In the first part of this series, we explored intestacy and wills. Today, we will delve deeper into what Massachusetts estate planners should know about trusts.

Trusts hold and distribute or maintain assets for beneficiaries. A trust is administered by a designated person called a trustee and is not subject to probate. Your trust's trustee is responsible for managing and distributing assets in the trust in accordance with your wishes.

Types of estate plans: part 1

At Curley Law Firm, L.L.P., we have answered many clients' questions about Massachusetts estate law. One of the most fundamental questions that all of our clients face is which type of estate plan is right for their needs.

In this two-part series we will examine types of estate plans and how one type of estate plan, a trust, is administered.

What is the cy pres doctrine?

When you are creating your estate plan in Massachusetts, you have many options to consider. You can use a simple will, a trust, or even a charitable trust to manage your assets after you are gone. It is important to know the specific rules that apply to each type of estate plan before you choose which one to employ.

If you choose to create a charitable trust, you should become familiar with the cy pres doctrine. As described in the Marquette Law Review, the cy pres doctrine was adopted in Massachusetts in 1867. The purpose of the cy pres doctrine (pronounced sigh pray by modern legal scholars), is to allow a trust to exist long after the person who formed the trust has died. It does this by allowing courts to alter a charitable trust when its primary purpose becomes impossible, impracticable or illegal.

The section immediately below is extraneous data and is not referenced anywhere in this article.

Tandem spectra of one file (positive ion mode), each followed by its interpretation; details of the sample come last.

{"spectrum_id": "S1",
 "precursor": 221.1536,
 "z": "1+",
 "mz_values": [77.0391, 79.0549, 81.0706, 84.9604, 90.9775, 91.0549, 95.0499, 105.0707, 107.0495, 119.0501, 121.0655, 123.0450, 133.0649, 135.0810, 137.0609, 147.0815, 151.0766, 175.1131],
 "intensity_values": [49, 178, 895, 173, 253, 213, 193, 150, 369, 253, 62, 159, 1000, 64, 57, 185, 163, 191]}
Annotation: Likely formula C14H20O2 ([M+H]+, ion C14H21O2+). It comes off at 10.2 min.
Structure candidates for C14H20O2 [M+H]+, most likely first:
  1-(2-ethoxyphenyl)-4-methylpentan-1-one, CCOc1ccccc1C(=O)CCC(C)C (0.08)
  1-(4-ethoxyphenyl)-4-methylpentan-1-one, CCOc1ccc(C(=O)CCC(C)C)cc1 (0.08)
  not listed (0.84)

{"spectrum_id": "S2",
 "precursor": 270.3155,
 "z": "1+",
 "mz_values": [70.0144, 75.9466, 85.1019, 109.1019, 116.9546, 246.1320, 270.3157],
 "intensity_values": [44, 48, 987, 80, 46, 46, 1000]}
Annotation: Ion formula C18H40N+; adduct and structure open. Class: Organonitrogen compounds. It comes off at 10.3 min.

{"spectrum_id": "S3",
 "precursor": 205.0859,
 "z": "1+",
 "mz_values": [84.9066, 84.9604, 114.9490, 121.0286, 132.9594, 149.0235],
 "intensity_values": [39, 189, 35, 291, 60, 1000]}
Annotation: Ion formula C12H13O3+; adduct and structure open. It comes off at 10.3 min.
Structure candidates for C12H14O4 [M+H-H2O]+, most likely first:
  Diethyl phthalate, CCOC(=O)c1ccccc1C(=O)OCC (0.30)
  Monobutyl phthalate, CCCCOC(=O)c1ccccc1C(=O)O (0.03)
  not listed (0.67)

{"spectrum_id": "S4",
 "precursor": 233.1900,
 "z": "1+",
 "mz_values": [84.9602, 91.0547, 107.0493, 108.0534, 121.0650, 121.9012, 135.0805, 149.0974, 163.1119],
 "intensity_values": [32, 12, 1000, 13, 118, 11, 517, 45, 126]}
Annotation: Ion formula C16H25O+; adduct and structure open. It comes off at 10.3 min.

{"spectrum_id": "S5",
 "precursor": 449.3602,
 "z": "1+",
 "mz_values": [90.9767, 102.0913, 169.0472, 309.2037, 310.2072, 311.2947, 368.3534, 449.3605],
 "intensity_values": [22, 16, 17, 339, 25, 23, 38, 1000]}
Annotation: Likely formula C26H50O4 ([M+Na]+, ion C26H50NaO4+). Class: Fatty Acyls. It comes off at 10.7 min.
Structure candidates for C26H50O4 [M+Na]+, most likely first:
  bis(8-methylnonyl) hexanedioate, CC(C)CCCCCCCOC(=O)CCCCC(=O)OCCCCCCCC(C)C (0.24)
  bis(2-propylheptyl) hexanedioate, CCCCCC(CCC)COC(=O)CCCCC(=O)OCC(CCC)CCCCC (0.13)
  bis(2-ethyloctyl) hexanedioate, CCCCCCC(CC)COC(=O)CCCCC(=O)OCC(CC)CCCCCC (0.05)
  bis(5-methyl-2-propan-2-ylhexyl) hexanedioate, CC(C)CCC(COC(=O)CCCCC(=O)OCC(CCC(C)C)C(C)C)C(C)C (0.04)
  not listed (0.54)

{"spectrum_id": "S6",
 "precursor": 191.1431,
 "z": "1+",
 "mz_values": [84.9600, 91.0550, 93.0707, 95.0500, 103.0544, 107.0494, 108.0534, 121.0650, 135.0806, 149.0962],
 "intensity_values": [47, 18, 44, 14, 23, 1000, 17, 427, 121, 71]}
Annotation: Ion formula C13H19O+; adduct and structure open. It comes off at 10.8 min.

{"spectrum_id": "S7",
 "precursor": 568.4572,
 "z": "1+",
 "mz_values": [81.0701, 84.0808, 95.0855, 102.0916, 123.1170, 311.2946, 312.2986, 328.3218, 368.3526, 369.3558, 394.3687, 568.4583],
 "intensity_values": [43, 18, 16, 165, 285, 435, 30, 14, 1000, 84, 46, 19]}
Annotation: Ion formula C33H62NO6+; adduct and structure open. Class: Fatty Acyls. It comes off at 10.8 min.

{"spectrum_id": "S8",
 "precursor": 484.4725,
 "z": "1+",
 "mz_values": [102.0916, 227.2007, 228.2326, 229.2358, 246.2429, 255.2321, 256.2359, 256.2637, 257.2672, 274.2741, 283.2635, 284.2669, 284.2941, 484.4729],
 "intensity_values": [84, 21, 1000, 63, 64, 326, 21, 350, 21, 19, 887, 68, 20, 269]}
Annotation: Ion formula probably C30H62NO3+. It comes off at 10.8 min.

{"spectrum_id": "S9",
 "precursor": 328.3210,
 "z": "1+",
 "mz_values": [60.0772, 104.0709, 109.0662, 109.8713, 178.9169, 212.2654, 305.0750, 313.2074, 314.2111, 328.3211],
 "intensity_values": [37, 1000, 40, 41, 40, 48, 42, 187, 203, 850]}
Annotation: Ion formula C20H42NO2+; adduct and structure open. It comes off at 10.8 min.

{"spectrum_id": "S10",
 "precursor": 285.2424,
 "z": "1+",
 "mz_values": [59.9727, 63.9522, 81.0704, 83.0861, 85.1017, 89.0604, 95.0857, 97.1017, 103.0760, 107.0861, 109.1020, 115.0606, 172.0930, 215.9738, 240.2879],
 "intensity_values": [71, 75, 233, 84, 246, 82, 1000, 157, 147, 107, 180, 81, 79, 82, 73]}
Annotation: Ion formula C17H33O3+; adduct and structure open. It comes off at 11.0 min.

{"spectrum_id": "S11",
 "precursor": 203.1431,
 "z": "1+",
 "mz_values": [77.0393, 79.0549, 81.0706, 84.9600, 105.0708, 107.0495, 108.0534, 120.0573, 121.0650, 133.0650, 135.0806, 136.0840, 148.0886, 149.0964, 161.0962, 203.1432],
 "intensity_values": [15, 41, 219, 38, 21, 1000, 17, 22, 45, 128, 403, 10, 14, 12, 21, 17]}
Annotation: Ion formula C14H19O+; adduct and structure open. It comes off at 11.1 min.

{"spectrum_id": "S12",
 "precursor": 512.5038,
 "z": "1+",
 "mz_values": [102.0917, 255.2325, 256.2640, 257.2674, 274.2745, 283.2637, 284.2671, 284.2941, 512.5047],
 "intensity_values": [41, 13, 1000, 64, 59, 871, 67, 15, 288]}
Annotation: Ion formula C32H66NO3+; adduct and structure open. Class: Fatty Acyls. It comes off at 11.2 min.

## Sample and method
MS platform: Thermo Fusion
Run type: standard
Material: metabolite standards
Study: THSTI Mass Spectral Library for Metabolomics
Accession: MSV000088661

Can probate be avoided with a trust?

If you are approaching the process of estate planning, you may have a wide range of questions. However, finding answers and making sure that you pinpoint the course of action that will protect your estate properly is vital. From trusts to wills, you may have various choices in front of you. Whether you live in Middlesex, or another part of Massachusetts, trusts may offer certain advantages that you should look into. For example, a trust may help your estate stay out of probate, which could be very helpful for your loved ones in the future.